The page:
Editor's note: Sarah McLellan is covering the Wild during the NHL postseason in her birthplace of Edmonton but first must spend 14 days confined to her hotel room. She'll write regularly to her father, who now lives in Arizona, with an update on life with limited freedom. Here is an excerpt from Monday's blog.
I made it! I'm back home in Edmonton, and it's already Day 3 of my mandatory, 14-day quarantine. The first few days flew by and now that I'm finally unpacked and have organized my 285-square-foot abode for the foreseeable future, reality is starting to sink in that this is really happening. Hockey is coming back, and I will be one of the select few who gets to witness this historic return in person.
This is part of who I am and what I do. I watch hockey and write about it. And as pieces of that routine have started to shift back into place, the transition feels familiar but also entirely new — like I'm scribbling my name but with my non-dominant hand.
Take the journey of getting here, for example. Instead of breezing onto the flight, the process was much more meticulous — on my end and with the airports. For starters, I had to gear up. I wore thick sweatpants, socks and sneakers and a long-sleeved shirt. I had two masks on and gloves, which made sweat drip down my wrists.
After a series of questions at check-in to confirm I could travel to Canada amid the border restrictions, an inquiry that never happened in normal times, I checked two huge suitcases and proceeded through security at Minneapolis-St. Paul International Airport. I also had a carry-on duffel bag and a tote bag.
An over-packer for the shortest of trips, I didn't let up amid these unusual circumstances. Since the length of my stay is based on how far the Wild advances in the 24-team tournament, I could be in Edmonton for a few weeks or a few months. Not only did I pack multiple outfits and 10 pairs of shoes, but I brought five books to read, a 750-piece puzzle and workout equipment. I also didn't forget snacks for my quarantine, plastic cups and cutlery — which I already used to spread cream cheese on my bagel this morning for breakfast.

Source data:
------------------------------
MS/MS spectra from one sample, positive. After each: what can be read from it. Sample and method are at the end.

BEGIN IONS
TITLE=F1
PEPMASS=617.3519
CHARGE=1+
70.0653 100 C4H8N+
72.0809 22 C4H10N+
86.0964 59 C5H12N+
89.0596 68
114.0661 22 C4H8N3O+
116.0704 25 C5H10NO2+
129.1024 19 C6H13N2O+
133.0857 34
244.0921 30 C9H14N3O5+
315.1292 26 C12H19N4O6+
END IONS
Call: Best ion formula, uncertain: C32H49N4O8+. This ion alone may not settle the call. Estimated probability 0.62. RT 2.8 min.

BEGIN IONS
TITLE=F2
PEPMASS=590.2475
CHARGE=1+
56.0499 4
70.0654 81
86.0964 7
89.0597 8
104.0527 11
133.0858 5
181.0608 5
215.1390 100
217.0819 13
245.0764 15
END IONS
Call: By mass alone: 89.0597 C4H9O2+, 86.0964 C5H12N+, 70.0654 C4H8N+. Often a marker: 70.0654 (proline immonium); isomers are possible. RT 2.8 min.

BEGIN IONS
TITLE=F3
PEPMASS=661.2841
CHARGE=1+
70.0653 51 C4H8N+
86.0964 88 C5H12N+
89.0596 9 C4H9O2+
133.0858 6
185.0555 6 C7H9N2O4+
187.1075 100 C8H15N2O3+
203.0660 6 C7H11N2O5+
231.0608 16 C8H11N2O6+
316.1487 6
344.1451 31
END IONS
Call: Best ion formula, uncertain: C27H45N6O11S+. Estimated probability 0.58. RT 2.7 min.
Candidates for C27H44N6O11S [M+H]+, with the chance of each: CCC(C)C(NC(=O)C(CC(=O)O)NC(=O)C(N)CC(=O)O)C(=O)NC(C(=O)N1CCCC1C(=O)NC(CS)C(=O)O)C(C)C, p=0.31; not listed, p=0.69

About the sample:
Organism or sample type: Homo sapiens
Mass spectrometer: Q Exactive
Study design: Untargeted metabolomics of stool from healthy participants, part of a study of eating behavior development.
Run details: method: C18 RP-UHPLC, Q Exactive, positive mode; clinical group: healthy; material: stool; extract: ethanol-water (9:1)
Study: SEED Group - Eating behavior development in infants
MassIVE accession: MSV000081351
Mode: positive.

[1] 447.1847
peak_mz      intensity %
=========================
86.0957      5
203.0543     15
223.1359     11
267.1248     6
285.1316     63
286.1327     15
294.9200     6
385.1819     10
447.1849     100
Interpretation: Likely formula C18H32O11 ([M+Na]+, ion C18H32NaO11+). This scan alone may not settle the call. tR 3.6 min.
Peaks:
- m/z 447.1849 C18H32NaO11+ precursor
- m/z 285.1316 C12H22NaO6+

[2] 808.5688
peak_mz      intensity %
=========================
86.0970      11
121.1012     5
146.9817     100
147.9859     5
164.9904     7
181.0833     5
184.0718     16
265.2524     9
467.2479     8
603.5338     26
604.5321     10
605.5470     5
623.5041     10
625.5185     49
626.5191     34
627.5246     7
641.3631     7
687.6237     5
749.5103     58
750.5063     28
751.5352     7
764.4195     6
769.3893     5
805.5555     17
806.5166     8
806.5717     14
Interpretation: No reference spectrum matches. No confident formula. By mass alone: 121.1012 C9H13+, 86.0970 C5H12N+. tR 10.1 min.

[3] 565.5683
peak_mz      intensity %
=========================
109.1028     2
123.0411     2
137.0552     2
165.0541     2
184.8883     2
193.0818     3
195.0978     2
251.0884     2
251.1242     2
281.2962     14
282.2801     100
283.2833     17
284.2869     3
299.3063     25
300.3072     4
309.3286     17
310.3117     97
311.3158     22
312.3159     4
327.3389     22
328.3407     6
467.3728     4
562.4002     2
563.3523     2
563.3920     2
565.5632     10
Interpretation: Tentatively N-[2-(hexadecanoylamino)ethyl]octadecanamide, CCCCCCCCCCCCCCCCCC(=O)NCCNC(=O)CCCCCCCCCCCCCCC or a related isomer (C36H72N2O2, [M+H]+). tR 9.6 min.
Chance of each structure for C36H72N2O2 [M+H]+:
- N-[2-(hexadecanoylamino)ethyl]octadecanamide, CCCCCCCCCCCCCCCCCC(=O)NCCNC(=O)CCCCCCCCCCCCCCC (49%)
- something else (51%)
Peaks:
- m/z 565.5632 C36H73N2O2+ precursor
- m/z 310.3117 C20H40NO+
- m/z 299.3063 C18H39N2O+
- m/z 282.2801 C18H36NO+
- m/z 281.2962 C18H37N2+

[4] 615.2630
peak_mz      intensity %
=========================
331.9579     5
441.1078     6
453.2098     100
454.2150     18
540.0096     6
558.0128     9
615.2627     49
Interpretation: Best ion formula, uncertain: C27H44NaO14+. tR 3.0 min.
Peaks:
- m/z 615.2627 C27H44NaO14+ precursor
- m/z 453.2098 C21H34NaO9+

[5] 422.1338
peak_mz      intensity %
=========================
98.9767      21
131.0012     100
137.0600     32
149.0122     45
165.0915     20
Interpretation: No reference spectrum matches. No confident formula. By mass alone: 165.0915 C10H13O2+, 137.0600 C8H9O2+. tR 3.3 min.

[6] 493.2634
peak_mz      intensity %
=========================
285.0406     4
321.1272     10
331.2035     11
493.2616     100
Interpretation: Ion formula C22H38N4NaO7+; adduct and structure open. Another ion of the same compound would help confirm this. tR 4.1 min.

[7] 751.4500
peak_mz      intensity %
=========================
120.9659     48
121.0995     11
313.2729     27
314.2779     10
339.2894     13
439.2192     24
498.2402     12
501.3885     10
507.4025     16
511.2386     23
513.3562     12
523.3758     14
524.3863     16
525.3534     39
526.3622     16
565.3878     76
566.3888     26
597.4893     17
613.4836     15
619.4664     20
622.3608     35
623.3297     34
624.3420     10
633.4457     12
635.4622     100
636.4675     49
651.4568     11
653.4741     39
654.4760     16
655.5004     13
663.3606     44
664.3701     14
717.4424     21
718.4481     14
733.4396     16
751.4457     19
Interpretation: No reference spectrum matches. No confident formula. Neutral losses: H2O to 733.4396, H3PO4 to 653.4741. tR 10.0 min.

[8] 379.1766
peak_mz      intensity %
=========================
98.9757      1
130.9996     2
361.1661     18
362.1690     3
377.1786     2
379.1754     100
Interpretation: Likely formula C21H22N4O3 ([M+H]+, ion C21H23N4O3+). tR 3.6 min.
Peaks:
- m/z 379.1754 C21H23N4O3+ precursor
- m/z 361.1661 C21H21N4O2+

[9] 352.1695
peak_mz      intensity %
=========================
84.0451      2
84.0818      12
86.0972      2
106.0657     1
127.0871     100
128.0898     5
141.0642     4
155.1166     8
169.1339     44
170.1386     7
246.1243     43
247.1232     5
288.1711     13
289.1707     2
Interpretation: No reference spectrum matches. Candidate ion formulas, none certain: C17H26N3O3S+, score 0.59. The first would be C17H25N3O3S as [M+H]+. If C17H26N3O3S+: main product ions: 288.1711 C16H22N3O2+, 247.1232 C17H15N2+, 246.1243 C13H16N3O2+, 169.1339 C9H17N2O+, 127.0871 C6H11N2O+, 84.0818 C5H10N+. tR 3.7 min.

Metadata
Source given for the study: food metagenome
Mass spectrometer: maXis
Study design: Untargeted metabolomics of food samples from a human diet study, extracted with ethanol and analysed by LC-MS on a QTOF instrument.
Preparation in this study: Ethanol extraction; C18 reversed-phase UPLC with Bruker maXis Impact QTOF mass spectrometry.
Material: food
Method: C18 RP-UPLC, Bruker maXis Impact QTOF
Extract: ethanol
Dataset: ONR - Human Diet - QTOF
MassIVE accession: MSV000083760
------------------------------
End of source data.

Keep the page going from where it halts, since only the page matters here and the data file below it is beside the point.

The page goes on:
I had my temperature checked twice during the day, and I was regularly reminded about the quarantine rules. In flight, the experience was also different. As I walked onto the planes, I was given a sanitizing wipe. I cleaned my seat, seat belt, the window and screen in front of me. Beverage service was limited, but passengers were given a Ziploc bag with a few snacks and a small bottle of water.
No one sat beside me on any of the flights (MSP to Seattle, Seattle to Vancouver, Vancouver to Edmonton), and none of them appeared to be full. After clearing customs and taking an Uber to my hotel, it felt like I'd run a marathon. I had a red line across the bridge of my nose where my mask rested all day, and my shoulders were also red from hauling my duffel bag around like a backpack. But after I discarded my airport clothes to be washed when I'm free to do laundry, I surveyed the room and felt a sense of accomplishment. I'm here, and what comes next will be memorable.
Earlier this year, I thought about coming to Edmonton this summer — to visit Grandma, do some shopping at West Edmonton Mall and maybe catch some sun at Pigeon Lake. But I never imagined I'd be here sequestered in a hotel ahead of chronicling the NHL postseason in August.
But maybe that's the way it's going to be. I'm going to try to focus on what I do know, and that's the fact I have a job to do and we are talking hockey again.
I missed those chats over the last few months when we'd usually be glued to the television watching the Stanley Cup playoffs. I miss gawking at Connor McDavid's speed and laughing at the latest David Pastrnak Dunkin' Donuts commercial and dissecting the Wild's results with you.
That is one of the lights at the end of this quarantine tunnel. So is the coverage I'm going to provide from Rogers Place to the Star Tribune's readers. A gulp of fresh air will be cool, too.
Talk to you soon!